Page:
Michael Crummey

296371The first book I read by Michael Crummey was the weird and wonderful Galore, and I loved it.  So, when I went into a used book store one day and saw both The Wreckage and River Thieves, I snatched them up.6276276

The next one I read was The Wreckage.  I think I chose this one over River Thieves for 3 reasons:296365

  1. 1.  I love the picture on the cover of the book.  I have since discovered, however, that the picture on the cover doesn’t really go with the story.
  2. I love reading books that take place during the war (any war really).  It’s a fun way to learn about them.
  3. When I used to volunteer frequently at my kids’ school library, I would see on the shelf many perfect copies of this book.  I don’t know why they had so many copies that looked as though no one had ever touched them, but I longed to bring one home and read it.  But I wasn’t allowed, and my children were too young to check it out for me.

So, The Wreckage was the second Michael Crummey book I read.  I really liked this one too, but it was a lot darker than I thought it was going to be.

I’ve been wanting to finish all three books.  I’m curious to know which one I will like the best.  Therefore, when it came time to choose my C-book I decided that this was my chance.  River Thieves sounds like it might be a little more like Galore.  As well, Michael Crummey  has written about the Beothuk in this book which might be interesting after having just read The Orenda (about the Huron Nation and the Iroquois).  River Thieves also has a very pretty cover.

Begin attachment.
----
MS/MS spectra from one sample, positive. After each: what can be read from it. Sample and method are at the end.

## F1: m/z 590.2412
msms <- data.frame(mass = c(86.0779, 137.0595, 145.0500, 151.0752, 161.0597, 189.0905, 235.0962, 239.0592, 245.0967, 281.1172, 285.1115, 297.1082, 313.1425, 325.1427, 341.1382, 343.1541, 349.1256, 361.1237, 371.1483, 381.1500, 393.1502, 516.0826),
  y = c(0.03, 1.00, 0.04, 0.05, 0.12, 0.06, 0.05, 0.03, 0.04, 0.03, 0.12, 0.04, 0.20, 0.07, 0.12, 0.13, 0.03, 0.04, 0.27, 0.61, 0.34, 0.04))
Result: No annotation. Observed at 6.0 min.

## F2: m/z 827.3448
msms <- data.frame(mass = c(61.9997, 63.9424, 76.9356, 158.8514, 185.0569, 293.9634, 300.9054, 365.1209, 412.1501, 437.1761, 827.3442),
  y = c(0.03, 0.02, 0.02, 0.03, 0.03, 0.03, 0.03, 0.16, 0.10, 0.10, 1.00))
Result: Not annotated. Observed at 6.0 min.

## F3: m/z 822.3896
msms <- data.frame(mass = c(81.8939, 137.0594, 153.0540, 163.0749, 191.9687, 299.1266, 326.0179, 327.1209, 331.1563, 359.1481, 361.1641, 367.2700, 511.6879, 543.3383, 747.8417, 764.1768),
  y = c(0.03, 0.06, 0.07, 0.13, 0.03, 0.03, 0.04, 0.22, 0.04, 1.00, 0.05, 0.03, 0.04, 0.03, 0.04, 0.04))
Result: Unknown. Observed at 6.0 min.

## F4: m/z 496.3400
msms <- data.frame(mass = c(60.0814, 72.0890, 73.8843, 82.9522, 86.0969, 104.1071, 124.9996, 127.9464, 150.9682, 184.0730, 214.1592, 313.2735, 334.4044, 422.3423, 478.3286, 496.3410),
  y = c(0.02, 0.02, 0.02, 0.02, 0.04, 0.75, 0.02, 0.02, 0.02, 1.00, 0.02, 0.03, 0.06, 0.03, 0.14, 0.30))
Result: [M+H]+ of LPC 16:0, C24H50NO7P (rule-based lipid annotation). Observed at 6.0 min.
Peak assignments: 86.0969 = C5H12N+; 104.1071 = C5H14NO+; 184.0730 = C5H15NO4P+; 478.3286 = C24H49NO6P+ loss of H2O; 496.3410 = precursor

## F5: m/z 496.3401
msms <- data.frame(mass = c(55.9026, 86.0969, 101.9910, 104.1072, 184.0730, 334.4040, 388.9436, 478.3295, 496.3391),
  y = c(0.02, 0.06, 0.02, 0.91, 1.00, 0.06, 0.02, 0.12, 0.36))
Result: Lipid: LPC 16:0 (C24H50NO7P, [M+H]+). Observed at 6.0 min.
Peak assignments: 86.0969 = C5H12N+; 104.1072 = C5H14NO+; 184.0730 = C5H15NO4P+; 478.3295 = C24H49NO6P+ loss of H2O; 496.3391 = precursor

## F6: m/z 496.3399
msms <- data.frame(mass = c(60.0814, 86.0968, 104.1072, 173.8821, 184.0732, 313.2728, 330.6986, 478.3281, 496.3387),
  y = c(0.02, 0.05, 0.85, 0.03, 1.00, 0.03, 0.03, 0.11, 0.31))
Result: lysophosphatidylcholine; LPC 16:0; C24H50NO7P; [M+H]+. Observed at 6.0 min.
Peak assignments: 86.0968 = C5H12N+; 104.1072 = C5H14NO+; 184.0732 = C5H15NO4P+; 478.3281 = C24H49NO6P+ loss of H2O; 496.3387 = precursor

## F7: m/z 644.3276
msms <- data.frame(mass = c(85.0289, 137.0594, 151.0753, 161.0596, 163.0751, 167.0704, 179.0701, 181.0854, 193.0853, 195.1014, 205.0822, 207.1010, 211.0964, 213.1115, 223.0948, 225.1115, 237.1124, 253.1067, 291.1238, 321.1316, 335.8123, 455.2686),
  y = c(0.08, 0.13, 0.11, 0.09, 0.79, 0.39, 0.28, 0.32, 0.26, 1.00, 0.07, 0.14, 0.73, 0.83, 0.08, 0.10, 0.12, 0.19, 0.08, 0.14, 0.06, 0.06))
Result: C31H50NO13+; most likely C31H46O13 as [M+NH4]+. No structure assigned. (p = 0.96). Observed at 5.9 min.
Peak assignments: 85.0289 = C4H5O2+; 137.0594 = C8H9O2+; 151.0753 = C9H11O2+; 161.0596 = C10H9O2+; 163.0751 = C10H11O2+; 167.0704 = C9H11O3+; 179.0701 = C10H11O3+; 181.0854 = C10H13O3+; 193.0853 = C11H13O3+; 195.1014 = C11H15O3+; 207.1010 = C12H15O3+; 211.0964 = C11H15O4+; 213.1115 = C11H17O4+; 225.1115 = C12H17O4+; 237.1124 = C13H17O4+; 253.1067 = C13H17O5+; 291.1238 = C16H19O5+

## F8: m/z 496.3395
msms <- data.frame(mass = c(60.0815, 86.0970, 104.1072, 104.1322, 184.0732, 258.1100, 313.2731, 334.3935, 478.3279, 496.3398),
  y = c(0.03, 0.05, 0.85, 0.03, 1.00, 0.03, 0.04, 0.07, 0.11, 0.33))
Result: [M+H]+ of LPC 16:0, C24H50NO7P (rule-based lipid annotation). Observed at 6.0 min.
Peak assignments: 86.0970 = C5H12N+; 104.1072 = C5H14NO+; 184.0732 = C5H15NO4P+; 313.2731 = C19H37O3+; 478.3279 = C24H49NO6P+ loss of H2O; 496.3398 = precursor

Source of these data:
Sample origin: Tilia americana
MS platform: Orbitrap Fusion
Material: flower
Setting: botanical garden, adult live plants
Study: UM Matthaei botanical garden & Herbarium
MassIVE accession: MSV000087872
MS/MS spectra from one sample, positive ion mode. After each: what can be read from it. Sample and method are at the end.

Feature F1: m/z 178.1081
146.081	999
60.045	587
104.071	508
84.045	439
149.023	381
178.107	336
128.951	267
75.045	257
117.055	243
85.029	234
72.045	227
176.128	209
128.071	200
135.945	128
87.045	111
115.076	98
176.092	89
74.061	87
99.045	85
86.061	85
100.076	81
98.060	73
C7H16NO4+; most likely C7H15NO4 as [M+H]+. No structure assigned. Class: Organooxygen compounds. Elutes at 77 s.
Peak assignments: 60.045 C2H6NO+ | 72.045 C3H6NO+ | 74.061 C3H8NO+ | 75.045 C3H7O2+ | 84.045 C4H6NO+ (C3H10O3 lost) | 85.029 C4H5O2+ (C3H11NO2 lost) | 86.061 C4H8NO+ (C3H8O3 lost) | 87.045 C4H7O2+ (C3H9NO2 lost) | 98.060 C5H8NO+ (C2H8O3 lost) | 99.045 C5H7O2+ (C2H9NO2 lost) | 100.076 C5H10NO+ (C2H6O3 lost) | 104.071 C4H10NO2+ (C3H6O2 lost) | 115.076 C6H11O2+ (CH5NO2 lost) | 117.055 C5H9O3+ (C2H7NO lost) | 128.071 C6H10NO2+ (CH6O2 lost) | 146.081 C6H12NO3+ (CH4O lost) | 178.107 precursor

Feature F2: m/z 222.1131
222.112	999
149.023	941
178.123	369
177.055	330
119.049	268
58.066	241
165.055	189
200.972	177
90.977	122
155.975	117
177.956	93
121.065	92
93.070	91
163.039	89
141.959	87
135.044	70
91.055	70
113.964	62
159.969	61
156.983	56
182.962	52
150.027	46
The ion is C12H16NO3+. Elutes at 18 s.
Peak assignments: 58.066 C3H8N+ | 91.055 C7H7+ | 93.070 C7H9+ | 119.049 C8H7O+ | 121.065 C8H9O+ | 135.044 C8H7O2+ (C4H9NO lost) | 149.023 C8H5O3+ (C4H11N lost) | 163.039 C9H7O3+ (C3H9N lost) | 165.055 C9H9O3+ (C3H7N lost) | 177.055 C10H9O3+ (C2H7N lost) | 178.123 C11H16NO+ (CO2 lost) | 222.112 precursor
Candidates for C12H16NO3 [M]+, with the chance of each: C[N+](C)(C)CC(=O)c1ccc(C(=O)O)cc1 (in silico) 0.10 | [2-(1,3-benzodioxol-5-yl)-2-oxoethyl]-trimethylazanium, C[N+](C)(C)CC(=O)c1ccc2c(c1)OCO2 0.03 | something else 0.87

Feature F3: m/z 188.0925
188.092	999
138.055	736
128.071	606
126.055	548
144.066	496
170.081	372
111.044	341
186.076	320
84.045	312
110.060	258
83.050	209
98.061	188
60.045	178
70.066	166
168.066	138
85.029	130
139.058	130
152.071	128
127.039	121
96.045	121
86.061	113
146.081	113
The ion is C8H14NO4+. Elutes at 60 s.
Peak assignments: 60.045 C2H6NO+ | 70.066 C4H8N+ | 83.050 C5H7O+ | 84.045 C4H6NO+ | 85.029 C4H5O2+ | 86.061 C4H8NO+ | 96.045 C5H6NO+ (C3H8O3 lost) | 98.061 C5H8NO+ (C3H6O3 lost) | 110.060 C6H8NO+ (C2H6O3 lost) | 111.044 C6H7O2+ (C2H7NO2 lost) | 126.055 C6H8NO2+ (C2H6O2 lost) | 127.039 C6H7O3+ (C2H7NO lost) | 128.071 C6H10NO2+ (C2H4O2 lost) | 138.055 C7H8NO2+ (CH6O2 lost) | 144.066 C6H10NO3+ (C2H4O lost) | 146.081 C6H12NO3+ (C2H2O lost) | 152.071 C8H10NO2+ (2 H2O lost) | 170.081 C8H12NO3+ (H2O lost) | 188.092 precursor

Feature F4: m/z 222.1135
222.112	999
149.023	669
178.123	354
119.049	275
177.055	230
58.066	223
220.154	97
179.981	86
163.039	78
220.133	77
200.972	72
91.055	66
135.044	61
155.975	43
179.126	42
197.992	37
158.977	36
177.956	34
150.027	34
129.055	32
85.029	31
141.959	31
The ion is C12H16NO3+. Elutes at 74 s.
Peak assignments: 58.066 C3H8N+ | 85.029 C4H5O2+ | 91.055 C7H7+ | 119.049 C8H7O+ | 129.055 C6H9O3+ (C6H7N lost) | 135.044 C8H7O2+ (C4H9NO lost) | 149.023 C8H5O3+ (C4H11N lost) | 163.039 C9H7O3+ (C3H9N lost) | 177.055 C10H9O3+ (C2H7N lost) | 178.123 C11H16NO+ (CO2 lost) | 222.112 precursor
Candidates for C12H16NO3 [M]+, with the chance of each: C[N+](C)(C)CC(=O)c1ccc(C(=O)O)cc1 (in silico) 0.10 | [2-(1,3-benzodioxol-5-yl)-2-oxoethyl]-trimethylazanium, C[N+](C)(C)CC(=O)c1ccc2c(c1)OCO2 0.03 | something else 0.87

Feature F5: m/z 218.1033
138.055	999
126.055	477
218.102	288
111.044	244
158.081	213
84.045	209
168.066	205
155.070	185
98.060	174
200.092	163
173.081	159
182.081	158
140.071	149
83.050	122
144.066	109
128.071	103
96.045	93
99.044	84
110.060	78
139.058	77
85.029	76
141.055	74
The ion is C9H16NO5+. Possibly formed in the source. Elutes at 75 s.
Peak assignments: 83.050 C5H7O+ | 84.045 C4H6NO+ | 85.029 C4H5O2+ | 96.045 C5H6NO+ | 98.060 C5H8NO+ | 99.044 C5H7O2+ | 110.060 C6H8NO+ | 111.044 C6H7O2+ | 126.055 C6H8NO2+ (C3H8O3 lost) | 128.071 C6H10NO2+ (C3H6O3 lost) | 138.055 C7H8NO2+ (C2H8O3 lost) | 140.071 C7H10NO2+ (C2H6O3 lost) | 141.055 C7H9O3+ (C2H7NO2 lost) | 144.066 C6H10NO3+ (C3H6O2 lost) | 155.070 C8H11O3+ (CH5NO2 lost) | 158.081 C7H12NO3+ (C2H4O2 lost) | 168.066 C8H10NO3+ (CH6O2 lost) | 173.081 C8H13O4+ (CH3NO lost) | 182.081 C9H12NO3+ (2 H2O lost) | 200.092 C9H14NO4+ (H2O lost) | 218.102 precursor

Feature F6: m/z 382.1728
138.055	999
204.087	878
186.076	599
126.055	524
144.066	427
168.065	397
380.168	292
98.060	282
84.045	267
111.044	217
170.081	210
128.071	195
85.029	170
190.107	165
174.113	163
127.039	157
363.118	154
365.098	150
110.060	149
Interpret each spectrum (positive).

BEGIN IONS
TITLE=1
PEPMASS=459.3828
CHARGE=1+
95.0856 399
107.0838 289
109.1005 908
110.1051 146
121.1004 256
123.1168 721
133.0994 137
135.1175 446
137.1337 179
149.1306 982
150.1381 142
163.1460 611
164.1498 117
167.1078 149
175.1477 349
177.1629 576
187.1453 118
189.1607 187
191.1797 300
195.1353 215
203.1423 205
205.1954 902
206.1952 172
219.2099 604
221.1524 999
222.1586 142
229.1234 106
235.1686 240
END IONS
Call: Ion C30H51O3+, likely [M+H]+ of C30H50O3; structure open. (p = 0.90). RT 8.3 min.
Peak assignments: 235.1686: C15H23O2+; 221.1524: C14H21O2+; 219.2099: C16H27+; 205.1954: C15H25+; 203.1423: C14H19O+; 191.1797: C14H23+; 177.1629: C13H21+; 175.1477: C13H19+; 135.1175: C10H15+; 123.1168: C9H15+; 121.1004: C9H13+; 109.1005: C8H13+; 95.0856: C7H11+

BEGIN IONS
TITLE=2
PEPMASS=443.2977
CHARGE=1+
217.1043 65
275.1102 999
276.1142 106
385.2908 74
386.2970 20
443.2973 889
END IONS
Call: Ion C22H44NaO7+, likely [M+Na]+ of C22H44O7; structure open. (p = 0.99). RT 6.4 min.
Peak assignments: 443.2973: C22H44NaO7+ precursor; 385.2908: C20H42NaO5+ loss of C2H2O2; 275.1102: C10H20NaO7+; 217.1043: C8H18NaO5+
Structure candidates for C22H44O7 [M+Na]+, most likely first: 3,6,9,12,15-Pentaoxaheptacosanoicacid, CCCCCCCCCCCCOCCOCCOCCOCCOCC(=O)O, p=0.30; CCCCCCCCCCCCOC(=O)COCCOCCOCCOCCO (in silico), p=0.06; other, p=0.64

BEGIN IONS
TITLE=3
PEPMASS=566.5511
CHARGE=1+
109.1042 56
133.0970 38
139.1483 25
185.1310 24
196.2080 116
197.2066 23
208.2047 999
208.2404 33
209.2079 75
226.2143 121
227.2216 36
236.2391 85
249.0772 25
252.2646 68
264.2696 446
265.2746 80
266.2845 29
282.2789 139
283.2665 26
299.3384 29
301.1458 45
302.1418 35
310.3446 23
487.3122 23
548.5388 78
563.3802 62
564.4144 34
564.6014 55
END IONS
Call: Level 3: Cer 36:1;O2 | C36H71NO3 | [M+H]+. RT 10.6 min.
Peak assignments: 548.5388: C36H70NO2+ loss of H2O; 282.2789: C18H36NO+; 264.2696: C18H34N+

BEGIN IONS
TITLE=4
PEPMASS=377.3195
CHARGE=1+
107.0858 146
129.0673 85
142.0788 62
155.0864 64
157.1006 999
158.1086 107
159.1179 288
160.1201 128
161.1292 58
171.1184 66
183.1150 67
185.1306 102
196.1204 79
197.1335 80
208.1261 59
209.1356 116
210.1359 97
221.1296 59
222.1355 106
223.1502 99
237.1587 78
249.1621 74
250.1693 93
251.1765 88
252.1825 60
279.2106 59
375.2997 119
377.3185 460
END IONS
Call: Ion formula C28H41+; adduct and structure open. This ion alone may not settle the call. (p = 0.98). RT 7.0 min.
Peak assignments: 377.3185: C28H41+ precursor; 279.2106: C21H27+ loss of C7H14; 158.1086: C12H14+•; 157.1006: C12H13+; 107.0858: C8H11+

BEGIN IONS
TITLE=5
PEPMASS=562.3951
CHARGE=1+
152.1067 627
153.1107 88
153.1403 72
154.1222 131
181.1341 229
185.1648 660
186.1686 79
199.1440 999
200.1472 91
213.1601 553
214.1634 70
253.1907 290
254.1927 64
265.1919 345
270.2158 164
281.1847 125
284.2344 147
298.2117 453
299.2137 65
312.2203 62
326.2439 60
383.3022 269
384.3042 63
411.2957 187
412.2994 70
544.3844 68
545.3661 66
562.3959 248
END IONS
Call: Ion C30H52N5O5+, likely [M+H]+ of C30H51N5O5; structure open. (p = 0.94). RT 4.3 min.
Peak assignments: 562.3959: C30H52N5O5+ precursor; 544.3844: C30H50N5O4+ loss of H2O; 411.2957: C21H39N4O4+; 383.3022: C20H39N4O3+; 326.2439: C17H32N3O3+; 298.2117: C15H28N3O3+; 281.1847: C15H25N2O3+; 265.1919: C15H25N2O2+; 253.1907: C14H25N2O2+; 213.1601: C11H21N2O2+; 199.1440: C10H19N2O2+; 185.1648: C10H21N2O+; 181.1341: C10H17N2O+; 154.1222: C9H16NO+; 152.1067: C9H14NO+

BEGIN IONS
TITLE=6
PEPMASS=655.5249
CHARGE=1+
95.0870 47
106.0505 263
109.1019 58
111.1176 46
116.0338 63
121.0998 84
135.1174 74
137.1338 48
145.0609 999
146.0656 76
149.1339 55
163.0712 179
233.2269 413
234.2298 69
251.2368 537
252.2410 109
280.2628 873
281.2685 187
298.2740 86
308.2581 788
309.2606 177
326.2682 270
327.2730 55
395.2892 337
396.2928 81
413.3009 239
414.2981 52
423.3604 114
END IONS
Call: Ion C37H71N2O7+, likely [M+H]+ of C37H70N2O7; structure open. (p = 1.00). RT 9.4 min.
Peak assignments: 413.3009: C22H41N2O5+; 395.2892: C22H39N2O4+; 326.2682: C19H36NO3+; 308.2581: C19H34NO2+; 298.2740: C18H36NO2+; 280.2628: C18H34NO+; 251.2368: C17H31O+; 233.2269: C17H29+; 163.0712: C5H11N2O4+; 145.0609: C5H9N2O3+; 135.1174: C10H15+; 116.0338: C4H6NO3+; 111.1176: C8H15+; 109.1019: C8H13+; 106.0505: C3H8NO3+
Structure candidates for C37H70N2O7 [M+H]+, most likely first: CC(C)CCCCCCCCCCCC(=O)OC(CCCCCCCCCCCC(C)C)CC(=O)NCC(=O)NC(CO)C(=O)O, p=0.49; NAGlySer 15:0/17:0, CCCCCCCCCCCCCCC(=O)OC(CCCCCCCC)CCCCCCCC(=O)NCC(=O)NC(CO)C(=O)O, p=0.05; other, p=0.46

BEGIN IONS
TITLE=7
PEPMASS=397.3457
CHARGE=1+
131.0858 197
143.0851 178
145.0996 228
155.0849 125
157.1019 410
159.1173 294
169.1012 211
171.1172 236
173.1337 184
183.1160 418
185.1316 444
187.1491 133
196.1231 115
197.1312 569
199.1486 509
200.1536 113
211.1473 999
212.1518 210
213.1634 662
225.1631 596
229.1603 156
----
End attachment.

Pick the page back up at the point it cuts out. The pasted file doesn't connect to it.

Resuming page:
More about Michael Crummey:

*he was born in Buchans, Newfoundland and Labrador, and he grew up there as well as in Wabush, Labrador

*he lived away from Newfoundland for 14 years before returning to live in St. John’s in 2001

*as well as his three novels, he has written several volumes of poetry and a collection of short stories

*River Thieves (2001) was the winner of the Thomas Head Raddall Award, the Winterset Award, and the Atlantic Independent Bookseller’s Choice Award.  It was shortlisted for the Giller Prize, the Commonwealth Writers’ Prize, and the Books in Canada First Novel Award.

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